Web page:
Arguments in favour of research data sharing stress the need for verification and reproducibility. It is fundamental to the scientific method and to good research practice for other researchers to be able to test the evidence underpinning the hypotheses and interpretations presented in a given scholarly publication.
In recognition of this a number of journals have recommended or mandated that research data be deposited in appropriate data repositories prior to publication. Parallel to this, there are a growing number of initiatives that explicitly link journal articles with the underlying data or that may be characterised as data journals, championing the publication of research data sets with commentary, analysis and visualisation.
Technical, procedural and cultural challenges exist around the use of identifiers, exchange of metadata, effective linking and data citation. There is also a need to establish sustainable partnerships between journals, data centres and research organisations which are necessary to underpin innovative forms of data publication.
Innovative data publications are likely to provide researchers with recognition and reward for making datasets available and thus encourage data to be viewed as a first class research output, for data publication to be considered an essential part of the scholarly process. Likewise, it seems likely that as well as making it easier for researchers to locate and access datasets, linking between publications and supporting data will provide a means for established data centres, or even institutional data repositories to enhance and draw attention to well-curated research outputs.
For partnerships around data publication to become established, there are important questions to be considered:
What policies are required on the behalf of journals’ editorial boards to achieve greater levels on data sharing, citation and linkages between publications and datasets?
What partnerships between journals, data centres and research organisations are necessary to establish sustainable solutions, and what business models are appropriate?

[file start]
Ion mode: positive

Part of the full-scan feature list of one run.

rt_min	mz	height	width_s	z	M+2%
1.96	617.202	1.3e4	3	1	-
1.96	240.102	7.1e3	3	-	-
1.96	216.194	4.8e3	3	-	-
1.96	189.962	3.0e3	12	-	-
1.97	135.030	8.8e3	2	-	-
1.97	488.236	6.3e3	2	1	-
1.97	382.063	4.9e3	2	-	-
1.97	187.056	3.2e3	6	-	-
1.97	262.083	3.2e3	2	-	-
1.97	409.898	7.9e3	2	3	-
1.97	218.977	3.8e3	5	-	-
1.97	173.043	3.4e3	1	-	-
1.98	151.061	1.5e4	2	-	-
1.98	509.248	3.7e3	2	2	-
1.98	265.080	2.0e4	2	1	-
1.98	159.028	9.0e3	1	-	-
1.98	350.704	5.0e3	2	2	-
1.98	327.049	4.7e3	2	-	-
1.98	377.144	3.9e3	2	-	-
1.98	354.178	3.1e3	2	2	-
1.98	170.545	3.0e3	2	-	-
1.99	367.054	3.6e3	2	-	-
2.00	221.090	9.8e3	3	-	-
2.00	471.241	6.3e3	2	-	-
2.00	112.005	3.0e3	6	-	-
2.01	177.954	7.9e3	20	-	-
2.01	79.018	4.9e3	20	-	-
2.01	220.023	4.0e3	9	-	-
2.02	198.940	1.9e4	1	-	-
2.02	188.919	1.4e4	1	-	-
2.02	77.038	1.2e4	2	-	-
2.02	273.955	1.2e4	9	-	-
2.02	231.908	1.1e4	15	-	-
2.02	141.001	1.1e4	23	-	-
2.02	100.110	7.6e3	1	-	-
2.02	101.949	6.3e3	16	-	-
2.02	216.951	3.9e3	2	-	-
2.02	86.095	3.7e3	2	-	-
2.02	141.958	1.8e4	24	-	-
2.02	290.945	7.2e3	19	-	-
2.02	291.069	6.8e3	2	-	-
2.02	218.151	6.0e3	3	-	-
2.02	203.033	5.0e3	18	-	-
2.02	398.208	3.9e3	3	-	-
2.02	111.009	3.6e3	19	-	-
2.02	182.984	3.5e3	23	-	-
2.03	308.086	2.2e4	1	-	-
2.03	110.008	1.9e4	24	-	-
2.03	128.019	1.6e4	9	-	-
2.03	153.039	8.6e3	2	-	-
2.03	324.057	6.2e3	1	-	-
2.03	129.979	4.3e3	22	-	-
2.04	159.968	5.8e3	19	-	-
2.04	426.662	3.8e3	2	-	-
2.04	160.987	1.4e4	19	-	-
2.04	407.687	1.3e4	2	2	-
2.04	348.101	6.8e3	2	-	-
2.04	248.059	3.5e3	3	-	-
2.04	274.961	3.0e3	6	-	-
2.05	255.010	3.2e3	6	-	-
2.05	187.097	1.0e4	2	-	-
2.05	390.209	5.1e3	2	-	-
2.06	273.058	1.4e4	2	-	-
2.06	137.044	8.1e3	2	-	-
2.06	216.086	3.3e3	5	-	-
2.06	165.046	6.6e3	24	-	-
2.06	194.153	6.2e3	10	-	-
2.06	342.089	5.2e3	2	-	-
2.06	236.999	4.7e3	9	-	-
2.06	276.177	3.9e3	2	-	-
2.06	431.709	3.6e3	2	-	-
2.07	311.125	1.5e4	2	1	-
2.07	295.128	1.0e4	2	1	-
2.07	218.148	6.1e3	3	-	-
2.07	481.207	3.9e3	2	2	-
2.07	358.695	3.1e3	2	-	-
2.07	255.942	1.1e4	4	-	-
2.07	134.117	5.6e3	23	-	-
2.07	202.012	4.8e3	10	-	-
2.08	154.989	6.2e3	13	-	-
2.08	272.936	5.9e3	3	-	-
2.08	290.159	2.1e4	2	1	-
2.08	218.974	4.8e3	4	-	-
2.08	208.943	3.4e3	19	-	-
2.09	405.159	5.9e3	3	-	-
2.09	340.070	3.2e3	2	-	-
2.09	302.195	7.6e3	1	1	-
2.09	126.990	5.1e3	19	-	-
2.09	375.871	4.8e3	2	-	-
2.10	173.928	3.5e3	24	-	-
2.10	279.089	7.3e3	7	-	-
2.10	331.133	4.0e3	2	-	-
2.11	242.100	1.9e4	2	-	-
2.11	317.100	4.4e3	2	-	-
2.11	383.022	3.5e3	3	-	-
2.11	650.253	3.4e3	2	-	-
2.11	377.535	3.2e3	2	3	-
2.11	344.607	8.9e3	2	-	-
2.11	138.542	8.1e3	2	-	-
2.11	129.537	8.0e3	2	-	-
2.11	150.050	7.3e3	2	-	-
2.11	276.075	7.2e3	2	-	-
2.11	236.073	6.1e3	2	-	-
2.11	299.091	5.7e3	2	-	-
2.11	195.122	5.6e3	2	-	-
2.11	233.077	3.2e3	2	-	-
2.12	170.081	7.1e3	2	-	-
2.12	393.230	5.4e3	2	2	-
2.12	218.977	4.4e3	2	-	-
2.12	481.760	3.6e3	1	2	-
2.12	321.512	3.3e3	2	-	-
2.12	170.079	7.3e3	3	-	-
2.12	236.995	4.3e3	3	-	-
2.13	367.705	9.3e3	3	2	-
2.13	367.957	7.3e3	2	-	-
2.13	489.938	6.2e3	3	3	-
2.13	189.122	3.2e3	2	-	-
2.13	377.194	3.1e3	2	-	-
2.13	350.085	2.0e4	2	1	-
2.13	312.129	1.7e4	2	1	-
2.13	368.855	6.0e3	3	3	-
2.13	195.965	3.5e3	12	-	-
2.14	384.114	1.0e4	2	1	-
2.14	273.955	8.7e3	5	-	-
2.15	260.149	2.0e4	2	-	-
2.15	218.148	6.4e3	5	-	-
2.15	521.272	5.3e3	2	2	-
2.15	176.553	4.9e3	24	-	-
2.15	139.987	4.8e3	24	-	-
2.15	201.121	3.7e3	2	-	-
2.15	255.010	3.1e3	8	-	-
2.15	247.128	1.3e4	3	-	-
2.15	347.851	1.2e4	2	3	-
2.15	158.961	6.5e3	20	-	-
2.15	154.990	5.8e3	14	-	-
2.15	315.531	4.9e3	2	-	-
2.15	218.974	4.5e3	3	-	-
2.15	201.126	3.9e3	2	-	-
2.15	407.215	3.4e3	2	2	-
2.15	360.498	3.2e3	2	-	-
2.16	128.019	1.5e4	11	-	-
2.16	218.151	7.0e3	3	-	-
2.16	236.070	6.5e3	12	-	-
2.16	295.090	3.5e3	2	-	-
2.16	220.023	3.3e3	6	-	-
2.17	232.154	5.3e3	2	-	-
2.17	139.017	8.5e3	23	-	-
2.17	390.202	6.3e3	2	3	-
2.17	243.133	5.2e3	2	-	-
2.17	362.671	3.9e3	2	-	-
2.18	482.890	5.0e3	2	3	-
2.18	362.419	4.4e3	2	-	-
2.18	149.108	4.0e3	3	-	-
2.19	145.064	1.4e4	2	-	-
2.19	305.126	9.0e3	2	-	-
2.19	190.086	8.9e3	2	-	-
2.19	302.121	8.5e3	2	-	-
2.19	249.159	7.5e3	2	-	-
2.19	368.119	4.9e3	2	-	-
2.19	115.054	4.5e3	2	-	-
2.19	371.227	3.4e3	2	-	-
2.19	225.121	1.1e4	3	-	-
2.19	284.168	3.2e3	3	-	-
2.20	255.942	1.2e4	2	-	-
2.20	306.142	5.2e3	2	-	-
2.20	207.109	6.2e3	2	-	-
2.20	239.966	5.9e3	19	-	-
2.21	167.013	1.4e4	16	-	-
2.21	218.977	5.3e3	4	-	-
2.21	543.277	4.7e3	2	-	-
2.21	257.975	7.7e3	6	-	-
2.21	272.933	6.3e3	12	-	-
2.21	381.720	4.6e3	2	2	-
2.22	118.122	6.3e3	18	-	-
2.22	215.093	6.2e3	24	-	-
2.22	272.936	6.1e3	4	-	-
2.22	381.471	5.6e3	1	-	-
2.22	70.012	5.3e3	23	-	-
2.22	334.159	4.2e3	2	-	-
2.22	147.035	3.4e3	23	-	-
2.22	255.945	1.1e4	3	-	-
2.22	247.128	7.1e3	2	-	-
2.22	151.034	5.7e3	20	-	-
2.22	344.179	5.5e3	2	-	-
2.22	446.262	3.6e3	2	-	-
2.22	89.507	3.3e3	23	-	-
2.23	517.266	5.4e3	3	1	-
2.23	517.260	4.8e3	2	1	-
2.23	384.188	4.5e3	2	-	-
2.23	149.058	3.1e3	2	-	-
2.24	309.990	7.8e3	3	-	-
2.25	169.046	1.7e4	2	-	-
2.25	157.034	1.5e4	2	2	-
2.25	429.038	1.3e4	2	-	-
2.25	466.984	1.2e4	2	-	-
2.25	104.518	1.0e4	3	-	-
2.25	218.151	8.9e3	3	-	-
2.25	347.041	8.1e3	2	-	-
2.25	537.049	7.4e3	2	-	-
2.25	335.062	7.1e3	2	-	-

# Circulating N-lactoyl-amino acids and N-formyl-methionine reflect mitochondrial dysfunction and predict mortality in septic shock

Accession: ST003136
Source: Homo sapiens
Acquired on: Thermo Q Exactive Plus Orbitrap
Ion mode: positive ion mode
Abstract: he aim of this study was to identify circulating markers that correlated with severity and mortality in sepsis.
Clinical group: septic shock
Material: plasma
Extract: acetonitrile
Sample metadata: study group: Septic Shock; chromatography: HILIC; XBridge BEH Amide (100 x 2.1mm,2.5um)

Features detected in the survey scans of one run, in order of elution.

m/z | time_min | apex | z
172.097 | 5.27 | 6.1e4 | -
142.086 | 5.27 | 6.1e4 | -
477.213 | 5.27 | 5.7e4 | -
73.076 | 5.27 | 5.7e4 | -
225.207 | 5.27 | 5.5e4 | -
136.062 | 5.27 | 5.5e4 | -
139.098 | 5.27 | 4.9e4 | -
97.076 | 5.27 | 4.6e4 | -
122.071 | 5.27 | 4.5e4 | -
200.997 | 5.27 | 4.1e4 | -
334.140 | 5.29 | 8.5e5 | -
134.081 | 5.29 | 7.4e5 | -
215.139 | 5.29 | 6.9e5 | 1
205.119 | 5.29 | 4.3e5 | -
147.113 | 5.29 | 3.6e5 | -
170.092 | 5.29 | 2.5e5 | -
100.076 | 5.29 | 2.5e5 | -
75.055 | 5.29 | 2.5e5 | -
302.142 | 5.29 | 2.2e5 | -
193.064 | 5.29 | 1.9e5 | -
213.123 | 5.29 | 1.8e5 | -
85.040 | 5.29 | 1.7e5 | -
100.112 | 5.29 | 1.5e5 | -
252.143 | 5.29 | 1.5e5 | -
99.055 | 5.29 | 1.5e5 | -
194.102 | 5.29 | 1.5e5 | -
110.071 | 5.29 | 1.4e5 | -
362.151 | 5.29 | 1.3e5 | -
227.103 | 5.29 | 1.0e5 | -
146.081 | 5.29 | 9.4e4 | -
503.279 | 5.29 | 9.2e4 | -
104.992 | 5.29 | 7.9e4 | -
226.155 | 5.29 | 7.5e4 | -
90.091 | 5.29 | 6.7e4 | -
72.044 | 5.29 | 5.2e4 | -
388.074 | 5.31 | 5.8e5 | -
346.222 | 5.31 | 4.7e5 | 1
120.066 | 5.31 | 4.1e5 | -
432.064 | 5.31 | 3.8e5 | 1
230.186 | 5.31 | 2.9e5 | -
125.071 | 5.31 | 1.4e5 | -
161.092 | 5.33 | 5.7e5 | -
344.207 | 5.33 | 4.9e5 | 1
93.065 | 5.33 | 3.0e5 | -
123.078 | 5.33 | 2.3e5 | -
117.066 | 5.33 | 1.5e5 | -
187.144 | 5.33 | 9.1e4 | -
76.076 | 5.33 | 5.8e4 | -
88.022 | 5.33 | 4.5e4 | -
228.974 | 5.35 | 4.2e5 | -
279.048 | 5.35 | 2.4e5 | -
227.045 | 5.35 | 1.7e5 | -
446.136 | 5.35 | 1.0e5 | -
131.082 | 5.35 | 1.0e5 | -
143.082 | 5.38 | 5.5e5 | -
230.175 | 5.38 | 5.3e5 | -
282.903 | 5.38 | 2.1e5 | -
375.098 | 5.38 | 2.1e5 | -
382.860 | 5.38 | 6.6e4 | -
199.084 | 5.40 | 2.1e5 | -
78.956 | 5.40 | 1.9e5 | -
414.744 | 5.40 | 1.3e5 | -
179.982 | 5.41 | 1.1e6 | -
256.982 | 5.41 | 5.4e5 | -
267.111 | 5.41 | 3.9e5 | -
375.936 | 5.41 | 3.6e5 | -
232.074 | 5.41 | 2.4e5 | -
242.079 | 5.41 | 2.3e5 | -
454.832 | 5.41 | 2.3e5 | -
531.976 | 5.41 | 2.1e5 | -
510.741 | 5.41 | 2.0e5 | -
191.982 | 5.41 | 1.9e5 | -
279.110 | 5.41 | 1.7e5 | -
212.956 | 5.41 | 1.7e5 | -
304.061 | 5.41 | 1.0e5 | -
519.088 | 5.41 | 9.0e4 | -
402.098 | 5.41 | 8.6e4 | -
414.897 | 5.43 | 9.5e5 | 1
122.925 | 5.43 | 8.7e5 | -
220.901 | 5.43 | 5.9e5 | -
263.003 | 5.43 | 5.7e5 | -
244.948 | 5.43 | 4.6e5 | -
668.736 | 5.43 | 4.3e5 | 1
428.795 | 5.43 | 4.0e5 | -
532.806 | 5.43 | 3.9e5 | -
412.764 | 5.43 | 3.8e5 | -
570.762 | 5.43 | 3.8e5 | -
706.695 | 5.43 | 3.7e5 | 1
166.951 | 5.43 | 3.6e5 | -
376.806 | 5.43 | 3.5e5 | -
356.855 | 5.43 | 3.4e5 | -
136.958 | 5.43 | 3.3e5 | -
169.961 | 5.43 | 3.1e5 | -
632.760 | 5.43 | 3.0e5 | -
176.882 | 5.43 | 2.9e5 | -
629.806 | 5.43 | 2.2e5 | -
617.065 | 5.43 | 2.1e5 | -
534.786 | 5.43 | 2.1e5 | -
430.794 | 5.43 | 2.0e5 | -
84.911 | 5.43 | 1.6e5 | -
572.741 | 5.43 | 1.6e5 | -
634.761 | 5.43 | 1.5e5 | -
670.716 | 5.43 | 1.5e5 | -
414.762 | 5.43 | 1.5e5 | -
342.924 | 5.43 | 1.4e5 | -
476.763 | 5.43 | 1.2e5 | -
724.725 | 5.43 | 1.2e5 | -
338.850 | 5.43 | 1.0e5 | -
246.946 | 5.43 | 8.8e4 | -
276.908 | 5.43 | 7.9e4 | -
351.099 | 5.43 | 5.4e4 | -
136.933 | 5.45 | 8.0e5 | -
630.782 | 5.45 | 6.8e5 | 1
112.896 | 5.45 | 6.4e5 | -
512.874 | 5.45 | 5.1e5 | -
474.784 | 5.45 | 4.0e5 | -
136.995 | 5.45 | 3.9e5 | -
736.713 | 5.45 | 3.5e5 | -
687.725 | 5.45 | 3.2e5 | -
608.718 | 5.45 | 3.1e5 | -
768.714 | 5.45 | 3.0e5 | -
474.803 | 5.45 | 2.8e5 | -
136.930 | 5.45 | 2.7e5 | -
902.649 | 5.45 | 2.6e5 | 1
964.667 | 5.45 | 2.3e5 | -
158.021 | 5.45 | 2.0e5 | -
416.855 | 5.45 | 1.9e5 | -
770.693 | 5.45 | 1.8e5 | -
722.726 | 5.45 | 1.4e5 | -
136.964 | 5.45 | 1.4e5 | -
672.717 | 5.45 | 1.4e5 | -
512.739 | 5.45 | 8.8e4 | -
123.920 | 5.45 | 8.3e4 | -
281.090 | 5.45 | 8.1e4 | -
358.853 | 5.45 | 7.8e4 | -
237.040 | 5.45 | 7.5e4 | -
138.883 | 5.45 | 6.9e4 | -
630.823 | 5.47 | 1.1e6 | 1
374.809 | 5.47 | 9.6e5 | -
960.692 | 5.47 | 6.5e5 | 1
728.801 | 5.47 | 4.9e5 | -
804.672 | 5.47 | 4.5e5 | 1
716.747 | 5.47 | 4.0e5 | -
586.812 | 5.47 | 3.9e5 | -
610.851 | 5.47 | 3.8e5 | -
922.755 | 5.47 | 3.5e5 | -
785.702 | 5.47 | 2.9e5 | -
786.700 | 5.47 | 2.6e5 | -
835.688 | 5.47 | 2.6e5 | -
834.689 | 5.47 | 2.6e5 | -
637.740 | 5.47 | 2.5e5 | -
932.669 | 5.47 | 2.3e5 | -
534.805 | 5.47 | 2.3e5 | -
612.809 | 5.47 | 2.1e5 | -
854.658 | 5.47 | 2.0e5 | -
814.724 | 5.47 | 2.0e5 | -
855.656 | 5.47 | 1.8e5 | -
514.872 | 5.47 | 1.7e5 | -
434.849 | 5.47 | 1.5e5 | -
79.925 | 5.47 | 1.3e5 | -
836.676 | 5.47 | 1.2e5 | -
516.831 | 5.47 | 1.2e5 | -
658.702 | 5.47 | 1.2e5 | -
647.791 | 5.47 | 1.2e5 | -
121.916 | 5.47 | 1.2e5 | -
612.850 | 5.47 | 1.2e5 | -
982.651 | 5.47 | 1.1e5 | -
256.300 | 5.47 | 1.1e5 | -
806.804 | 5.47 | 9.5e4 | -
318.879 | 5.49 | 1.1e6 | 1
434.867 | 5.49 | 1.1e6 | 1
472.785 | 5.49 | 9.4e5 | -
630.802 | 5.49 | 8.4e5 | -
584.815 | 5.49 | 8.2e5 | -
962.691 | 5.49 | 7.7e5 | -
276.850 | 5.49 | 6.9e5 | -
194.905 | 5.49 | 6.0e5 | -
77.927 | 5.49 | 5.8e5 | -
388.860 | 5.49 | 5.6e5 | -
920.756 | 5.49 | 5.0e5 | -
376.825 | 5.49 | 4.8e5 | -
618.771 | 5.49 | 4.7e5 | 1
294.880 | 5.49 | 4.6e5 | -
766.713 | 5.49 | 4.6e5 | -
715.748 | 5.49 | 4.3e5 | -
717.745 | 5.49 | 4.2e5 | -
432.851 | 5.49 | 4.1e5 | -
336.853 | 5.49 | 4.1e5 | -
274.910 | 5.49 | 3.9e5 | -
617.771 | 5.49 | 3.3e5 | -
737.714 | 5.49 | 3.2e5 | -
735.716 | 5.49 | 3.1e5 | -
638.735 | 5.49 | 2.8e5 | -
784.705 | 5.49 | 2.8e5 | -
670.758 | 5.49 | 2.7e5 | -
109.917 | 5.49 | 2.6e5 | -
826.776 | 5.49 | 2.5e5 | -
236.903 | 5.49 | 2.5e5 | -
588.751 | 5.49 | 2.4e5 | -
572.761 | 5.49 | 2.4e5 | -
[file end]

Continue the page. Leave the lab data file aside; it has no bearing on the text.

How may the costs of long term data archiving be met and appropriately distributed in models that stress the importance of publishing data and linking data sets to published outputs?
- What characterises a suitable repository and what criteria of quality and assurance are necessary of the data archive underpinning such collaborations?
- What, if any, peer review of data is appropriate before publication?
The JISC Managing Research Data Programme 2011-13 has, therefore, funded two projects to design and implement innovative technical models and organisational partnerships to encourage and enable publication of research data. These projects will also explore these questions listed above and thereby shed light on solutions which will enable the greater development of data publication.
PREPARDE: Peer REview for Publication & Accreditation of Research Data in the Earth sciences
PREPARDE will capture the processes and procedures required to publish a scientific dataset, ranging from ingestion into a data repository, through to formal publication in a data journal. It will also address key issues arising in the data publication paradigm, namely, how does one peer-review a dataset, what criteria are needed for a repository to be considered objectively trustworthy, and how can datasets and journal publications be effectively cross-linked for the benefit of the wider research community.
Project website: http://proj.badc.rl.ac.uk/preparde
PRIME: Publisher, Repository and Institutional Metadata Exchange
PRIME will enable the automated exchange of metadata between publishers, subject-based and institutional repositories. A partnership between UCL, the Archaeology Data Service and Ubiquity Press, a campus-based open access publisher located at UCL, PRIME will ensure that each stakeholder has a record of content relevant to them, even when the data itself is held elsewhere.
As previously noted, scholarly journals are increasingly recommending or requiring as a condition of publication that research data should be made available in an appropriate repository. A service to collate and summarise journal research data policies would serve the purpose of providing researchers, managers of research data services and other stakeholders with an easy source of reference to understand the requirements and recommendations made by journal editorial board with regard to data sharing. Such a service would provide a useful information and advocacy tool for a variety of stakeholders in this area (including exponents of open data, research data infrastructure providers, institutional managers with responsibilities for research data management etc). It is also likely to provide a helpful incentive for the increasing systematisation and codification of such policies and for their more regular review.
JISC and other stakeholders need to understand precisely what is required in such a service and what business models are available to maintain a sustainable service, including a consideration of sources of funding and cost recovery.
The third project funded by the JISC Managing Research Data Programme in the area of data publication is feasibility study for a service to collate and summarise journal data policies, which will consider requirements and present possible business models.
JoRD: Journal Research Data Policy Bank
The Journal Research Data Policy Bank (JoRD) project will conduct a feasibility study into the scope and shape of a sustainable service to collate and summarise journal policies on Research Data. The aim of this service will be to provide researchers, managers of research data and other stakeholders with an easy source of reference to understand and comply with Research Data policies.
Project website: http://crc.nottingham.ac.uk/projects/jord.php